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Are Meth-Like Sports Supplements the New “Craze”? Are Meth-Like Sports Supplements the New “Craze”?
Just last year, named New York-based Driven Sports' pre-workout powder "Craze" the Website's "New Supplement of the Year" award. Today, the product is... Are Meth-Like Sports Supplements the New “Craze”?

Just last year, named New York-based Driven Sports’ pre-workout powder “Craze” the Website’s “New Supplement of the Year” award. Today, the product is no longer available on that site. Not because the product is sold out (although it has sold out several times), but because of a USA Today report that showed the formula to contain drugs similar to methamphetamine.


Driven Sports’ workout boost Craze is the subject of a USA Today article and a scientific journal that says it contains a substance closely related to methamphetamine.

According to the USA Today, labs began testing Craze after several athletes tested positive for amphetamines. After close evaluation by labs in the U.S. and in South Korea, it was determined that Craze didn’t contain amphetamines, but rather a substance that is a close cousin, chemically speaking. That compound, which is not listed on Craze’s ingredients list, is N,alpha-diethylphenylethylamine (NADEP) which is somewhere between ephedrine, which is used in the manufacture of methamphetamine and methamphetamine itself. What is listed on Craze’s ingredient list is dendrobium orchid extract, although researchers say there has never been proof that NADEP could be synthesized from it.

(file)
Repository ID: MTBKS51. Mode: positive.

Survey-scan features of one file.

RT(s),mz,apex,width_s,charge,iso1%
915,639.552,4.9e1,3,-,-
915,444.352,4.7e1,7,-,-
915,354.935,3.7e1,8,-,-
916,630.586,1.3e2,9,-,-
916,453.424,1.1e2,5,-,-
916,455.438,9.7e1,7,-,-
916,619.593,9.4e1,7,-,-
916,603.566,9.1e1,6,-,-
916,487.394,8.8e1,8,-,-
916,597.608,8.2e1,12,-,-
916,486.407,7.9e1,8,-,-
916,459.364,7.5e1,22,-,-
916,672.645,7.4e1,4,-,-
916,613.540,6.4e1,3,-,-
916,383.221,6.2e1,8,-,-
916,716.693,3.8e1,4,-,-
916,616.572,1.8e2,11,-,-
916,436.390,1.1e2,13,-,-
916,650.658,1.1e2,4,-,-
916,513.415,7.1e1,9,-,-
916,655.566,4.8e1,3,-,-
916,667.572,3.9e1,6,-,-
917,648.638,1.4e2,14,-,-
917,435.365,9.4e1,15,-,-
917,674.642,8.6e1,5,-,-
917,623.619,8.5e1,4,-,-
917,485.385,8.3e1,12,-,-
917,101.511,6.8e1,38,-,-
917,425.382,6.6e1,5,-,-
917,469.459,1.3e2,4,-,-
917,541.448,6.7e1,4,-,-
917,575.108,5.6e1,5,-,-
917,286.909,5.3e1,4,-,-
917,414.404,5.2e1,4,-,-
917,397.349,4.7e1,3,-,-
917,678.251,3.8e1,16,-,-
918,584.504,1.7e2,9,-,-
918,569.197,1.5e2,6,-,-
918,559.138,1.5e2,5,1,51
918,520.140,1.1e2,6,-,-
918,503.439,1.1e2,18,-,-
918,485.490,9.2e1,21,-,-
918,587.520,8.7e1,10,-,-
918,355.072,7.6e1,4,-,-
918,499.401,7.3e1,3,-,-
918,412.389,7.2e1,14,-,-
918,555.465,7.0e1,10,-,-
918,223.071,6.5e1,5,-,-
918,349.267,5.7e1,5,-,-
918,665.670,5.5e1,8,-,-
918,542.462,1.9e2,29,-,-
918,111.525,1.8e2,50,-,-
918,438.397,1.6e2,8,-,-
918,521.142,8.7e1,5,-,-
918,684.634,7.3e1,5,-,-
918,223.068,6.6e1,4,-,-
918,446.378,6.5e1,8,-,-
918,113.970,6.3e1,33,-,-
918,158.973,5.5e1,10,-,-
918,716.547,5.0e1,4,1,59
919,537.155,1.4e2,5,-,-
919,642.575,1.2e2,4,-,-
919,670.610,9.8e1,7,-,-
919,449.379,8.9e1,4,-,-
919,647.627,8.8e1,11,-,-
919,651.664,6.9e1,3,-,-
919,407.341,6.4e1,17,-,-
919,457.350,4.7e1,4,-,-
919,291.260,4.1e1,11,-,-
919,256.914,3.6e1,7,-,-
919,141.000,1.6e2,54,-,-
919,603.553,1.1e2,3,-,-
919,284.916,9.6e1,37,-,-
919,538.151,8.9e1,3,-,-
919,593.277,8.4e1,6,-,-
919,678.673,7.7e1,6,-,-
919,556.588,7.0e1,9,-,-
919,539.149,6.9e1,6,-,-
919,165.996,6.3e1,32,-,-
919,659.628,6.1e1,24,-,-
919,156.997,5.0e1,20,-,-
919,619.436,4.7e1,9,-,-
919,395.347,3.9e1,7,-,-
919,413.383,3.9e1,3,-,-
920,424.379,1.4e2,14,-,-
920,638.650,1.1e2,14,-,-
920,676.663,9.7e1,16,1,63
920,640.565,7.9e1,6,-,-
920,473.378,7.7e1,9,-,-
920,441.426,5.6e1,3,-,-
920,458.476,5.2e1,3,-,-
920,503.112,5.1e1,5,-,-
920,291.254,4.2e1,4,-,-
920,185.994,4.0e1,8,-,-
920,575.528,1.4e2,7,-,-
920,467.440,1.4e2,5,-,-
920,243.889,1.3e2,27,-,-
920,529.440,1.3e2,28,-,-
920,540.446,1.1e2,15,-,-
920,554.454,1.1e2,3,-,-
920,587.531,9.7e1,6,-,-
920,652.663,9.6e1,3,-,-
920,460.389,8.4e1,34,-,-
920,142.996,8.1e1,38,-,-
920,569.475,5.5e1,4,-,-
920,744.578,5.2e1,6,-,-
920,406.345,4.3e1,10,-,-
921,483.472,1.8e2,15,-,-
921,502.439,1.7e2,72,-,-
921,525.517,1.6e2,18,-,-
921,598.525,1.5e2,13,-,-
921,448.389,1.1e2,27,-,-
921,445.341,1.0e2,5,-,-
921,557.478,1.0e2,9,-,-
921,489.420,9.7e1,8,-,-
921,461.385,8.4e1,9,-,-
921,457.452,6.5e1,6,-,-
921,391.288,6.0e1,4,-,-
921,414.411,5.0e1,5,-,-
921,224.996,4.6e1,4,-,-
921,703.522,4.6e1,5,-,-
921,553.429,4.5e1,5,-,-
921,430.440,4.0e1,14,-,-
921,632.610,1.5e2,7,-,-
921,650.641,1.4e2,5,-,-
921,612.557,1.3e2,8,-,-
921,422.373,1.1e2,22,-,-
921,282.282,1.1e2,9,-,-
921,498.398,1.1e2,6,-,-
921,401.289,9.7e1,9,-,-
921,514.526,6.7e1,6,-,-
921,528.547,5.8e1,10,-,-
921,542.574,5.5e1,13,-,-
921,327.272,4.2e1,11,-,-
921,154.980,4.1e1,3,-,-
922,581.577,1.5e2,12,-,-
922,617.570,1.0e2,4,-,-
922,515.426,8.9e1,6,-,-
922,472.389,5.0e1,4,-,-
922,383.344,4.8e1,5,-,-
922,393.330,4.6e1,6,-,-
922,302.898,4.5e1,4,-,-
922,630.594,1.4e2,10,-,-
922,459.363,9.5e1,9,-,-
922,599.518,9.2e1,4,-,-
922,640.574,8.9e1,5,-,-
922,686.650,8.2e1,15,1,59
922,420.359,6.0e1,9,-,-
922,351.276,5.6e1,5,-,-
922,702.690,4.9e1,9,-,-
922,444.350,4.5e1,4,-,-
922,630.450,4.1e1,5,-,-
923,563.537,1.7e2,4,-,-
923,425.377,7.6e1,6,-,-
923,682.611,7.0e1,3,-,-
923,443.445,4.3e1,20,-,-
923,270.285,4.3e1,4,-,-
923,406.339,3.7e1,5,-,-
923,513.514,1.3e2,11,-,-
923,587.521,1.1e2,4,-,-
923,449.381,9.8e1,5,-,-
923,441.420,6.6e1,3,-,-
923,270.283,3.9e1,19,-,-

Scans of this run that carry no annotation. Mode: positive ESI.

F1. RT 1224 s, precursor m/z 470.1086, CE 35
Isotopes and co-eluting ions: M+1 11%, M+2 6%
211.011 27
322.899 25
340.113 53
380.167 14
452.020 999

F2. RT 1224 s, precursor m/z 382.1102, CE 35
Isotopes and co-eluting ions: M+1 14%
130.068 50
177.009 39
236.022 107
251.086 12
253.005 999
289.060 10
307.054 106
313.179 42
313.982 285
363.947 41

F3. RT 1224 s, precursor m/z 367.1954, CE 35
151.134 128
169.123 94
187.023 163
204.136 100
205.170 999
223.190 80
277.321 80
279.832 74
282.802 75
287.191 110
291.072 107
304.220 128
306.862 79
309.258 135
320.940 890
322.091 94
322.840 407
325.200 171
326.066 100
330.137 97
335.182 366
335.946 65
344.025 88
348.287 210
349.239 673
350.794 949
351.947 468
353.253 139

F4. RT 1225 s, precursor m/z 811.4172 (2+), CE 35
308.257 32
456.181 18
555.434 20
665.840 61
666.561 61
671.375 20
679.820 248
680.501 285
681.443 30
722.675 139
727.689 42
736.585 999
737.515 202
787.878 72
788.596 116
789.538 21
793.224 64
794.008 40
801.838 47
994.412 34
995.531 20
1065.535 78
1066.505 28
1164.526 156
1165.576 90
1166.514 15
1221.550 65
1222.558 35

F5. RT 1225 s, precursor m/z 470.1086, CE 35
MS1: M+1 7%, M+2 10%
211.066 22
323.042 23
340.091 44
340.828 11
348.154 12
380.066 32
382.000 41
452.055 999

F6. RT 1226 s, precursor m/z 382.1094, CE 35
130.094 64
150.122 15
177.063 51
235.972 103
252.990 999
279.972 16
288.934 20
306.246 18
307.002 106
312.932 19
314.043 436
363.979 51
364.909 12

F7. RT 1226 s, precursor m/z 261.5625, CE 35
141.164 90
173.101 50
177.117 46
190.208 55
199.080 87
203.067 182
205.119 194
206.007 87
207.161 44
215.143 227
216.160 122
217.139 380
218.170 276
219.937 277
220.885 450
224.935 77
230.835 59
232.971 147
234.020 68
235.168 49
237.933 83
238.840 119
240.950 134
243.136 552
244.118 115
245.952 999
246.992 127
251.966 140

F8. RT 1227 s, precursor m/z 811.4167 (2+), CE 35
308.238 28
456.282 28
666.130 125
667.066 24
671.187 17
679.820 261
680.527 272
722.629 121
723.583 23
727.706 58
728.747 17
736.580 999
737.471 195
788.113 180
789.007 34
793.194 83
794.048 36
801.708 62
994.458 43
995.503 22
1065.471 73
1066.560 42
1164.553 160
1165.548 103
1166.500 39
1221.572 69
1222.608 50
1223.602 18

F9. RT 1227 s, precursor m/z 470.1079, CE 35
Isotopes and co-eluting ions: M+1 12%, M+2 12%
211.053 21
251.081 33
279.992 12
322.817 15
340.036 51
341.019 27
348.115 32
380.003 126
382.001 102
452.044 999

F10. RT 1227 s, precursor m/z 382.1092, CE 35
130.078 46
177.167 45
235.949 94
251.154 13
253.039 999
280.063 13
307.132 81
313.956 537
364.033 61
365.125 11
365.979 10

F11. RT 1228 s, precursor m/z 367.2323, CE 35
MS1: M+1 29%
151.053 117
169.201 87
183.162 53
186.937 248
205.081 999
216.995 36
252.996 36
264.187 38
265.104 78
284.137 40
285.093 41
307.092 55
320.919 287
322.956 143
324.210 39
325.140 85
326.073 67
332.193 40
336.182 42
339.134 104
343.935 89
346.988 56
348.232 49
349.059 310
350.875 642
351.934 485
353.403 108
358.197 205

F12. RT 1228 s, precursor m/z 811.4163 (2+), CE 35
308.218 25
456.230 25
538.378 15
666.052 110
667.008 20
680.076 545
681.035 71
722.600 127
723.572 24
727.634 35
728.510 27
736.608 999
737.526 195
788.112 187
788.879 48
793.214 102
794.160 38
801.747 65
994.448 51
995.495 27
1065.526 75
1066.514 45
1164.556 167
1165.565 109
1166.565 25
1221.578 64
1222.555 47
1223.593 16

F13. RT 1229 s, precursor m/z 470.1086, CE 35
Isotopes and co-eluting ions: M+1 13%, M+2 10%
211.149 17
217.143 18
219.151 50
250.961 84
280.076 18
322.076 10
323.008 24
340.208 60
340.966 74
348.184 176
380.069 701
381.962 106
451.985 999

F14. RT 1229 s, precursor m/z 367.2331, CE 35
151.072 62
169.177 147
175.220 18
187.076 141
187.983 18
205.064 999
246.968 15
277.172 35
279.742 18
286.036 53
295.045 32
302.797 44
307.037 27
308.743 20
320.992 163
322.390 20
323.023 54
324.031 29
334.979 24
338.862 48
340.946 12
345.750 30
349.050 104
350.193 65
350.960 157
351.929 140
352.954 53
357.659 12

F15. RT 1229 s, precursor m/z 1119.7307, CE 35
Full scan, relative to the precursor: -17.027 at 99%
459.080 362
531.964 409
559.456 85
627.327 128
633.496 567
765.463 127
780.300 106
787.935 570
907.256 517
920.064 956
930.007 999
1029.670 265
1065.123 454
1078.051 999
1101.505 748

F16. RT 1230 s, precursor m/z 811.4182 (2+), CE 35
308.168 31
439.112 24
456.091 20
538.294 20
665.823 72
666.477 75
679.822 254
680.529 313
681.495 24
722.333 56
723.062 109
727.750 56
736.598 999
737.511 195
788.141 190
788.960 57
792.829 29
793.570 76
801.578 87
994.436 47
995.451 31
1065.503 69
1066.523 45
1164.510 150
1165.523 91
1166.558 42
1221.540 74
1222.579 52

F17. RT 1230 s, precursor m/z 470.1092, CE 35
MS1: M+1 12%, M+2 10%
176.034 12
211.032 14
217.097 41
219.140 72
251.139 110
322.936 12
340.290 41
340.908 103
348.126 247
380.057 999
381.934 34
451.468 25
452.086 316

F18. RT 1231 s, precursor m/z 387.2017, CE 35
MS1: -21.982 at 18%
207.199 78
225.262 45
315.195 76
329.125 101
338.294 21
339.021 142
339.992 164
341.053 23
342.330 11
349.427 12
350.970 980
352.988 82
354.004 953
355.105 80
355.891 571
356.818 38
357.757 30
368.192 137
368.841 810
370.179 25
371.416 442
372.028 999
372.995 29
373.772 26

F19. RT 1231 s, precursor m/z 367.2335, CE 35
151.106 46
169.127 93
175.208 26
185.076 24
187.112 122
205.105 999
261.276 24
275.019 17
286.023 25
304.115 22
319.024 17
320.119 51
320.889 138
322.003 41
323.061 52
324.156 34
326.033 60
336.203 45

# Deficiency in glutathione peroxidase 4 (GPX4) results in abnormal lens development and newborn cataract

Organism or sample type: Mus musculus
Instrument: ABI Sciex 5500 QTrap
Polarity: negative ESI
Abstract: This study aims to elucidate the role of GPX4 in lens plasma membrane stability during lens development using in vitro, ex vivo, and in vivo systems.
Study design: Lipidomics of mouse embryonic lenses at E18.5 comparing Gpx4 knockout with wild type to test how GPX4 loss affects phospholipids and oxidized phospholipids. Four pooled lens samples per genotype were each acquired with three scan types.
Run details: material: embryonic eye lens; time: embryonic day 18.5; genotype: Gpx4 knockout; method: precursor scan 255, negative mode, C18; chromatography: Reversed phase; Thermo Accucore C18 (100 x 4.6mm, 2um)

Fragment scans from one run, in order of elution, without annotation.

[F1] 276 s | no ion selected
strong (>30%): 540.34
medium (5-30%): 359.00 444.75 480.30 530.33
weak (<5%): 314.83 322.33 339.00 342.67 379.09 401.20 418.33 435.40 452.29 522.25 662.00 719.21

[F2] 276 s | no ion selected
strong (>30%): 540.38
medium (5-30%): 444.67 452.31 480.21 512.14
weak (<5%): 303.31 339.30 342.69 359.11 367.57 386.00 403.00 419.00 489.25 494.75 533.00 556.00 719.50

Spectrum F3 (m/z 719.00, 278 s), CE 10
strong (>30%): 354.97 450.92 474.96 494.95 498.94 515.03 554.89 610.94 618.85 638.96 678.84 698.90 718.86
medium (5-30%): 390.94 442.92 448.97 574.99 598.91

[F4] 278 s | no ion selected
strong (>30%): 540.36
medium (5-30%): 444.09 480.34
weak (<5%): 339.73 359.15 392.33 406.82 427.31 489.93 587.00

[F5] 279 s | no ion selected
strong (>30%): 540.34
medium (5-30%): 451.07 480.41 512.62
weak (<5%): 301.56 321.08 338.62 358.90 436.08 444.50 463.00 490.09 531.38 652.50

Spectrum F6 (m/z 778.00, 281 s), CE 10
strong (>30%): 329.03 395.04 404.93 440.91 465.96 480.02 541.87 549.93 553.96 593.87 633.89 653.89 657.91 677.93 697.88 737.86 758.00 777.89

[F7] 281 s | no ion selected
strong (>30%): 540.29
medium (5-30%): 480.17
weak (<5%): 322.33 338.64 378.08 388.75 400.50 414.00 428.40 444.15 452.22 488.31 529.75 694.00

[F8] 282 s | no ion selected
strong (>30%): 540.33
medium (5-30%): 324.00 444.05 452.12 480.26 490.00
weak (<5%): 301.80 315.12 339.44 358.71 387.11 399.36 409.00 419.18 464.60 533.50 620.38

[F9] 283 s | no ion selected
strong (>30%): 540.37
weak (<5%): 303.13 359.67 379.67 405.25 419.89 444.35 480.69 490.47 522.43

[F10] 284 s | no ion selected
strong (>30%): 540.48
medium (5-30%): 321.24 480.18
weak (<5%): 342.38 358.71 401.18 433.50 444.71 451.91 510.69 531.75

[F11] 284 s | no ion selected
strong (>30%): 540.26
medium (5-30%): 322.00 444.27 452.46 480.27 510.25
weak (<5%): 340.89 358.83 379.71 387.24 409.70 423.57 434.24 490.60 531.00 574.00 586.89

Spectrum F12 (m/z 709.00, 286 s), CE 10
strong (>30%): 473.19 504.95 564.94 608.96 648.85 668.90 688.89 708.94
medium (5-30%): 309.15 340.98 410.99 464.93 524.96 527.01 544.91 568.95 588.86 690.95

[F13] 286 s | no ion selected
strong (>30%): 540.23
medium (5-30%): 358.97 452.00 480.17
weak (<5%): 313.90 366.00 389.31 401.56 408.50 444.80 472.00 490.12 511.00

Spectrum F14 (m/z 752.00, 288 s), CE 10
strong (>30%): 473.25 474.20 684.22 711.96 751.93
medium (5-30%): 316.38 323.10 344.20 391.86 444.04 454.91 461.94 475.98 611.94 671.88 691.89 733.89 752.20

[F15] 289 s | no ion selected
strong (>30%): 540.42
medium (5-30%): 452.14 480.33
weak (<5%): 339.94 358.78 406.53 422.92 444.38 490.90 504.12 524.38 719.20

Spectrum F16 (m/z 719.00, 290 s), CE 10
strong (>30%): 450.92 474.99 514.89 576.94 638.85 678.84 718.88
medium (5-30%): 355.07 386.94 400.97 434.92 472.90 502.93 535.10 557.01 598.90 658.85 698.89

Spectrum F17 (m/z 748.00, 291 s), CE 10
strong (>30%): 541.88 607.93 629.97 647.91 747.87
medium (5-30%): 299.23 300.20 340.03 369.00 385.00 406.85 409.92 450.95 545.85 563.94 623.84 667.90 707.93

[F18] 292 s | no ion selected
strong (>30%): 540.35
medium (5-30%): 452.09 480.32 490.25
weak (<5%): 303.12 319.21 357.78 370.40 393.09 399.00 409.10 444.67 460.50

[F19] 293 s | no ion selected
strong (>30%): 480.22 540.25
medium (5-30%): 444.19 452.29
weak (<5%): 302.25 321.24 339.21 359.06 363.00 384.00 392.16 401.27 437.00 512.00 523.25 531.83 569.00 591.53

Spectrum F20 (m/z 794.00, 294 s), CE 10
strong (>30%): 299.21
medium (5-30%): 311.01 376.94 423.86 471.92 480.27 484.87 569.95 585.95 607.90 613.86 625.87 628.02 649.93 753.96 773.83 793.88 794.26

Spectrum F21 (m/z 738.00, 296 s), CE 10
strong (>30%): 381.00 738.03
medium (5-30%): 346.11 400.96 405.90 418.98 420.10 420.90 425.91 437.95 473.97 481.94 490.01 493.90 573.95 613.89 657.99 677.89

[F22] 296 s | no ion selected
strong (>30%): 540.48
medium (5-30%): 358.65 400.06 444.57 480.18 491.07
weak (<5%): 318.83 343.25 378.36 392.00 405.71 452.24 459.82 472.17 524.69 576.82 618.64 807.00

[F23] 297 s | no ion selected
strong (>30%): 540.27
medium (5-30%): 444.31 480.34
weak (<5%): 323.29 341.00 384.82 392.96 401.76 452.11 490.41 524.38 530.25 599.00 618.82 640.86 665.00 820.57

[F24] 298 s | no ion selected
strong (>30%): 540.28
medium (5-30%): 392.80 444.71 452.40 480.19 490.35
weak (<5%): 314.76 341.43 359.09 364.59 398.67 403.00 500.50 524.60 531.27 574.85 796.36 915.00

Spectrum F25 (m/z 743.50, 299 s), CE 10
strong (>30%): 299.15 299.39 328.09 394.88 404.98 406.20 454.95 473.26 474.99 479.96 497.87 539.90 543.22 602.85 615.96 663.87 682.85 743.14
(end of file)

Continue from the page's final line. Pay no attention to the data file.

The controversy over Craze’s coumpounds and their safety isn’t anything new to Driven Sports founder Matt Cahill. Cahill is facing federal charges for an estrogen-reducing supplement that he produced called Rebound XT. Cahill and Driven Sports of coarse deny all the allegations that Craze contains meth-like compounds, pointing to their own lab results that were done by a DEA Certified Lab.

Besides Craze, the diet and weight loss supplement Detonate which is sold by Gaspari Nutrition was also found to contain NADEP. Like Craze, it too labeled itself as containing dedrobium orchid extract. Gasperi Nutrition couldn’t be reached for comment by reporters at the USA Today.

Because of the USA Today report and because of the scientific journal by the U.S. and South Korean researchers, Craze has been taken off the shelves from Walmart and several other retailers like as well. Other supplement stores like GNC, however, still carry it and remains a popular, although now controversial, supplement among bodybuilders and gym rats. In fact, Driven Sports’ Website says the  product is out of stock and currently unavailable.

chemicalsSo what makes a possibly dangerous compound like Craze so popular? Well, for the same reasons it is dangerous, it is also advantageous in the gym. If Craze acts like an amphetamine, then it will increase the heart rate and thus give more energy for your workout by supplying blood to the muscles faster. It will also cause the mind to be more singularly focused and help you give all your concentration to your workout. It would also work as an appetite suppressant while also increasing the metabolic rate to help you burn fat and loose weight. Of coarse, these advantages come with risks – heart attack being the most severe.

“These are basically brand-new drugs that are being designed in clandestine laboratories where there’s absolutely no guarantee of quality control,” said Pieter Cohen in an interview with the USA Today. Cohen is an assistant professor at Harvard Medical School and a co-author of the analysis of Craze samples being published today in the scientific journal Drug Testing and Analysis. “It has never been studied in the human body. Yes, it might make you feel better or have you more pumped up in your workout, but the risks you might be putting your body under of heart attack and stroke are completely unknown.”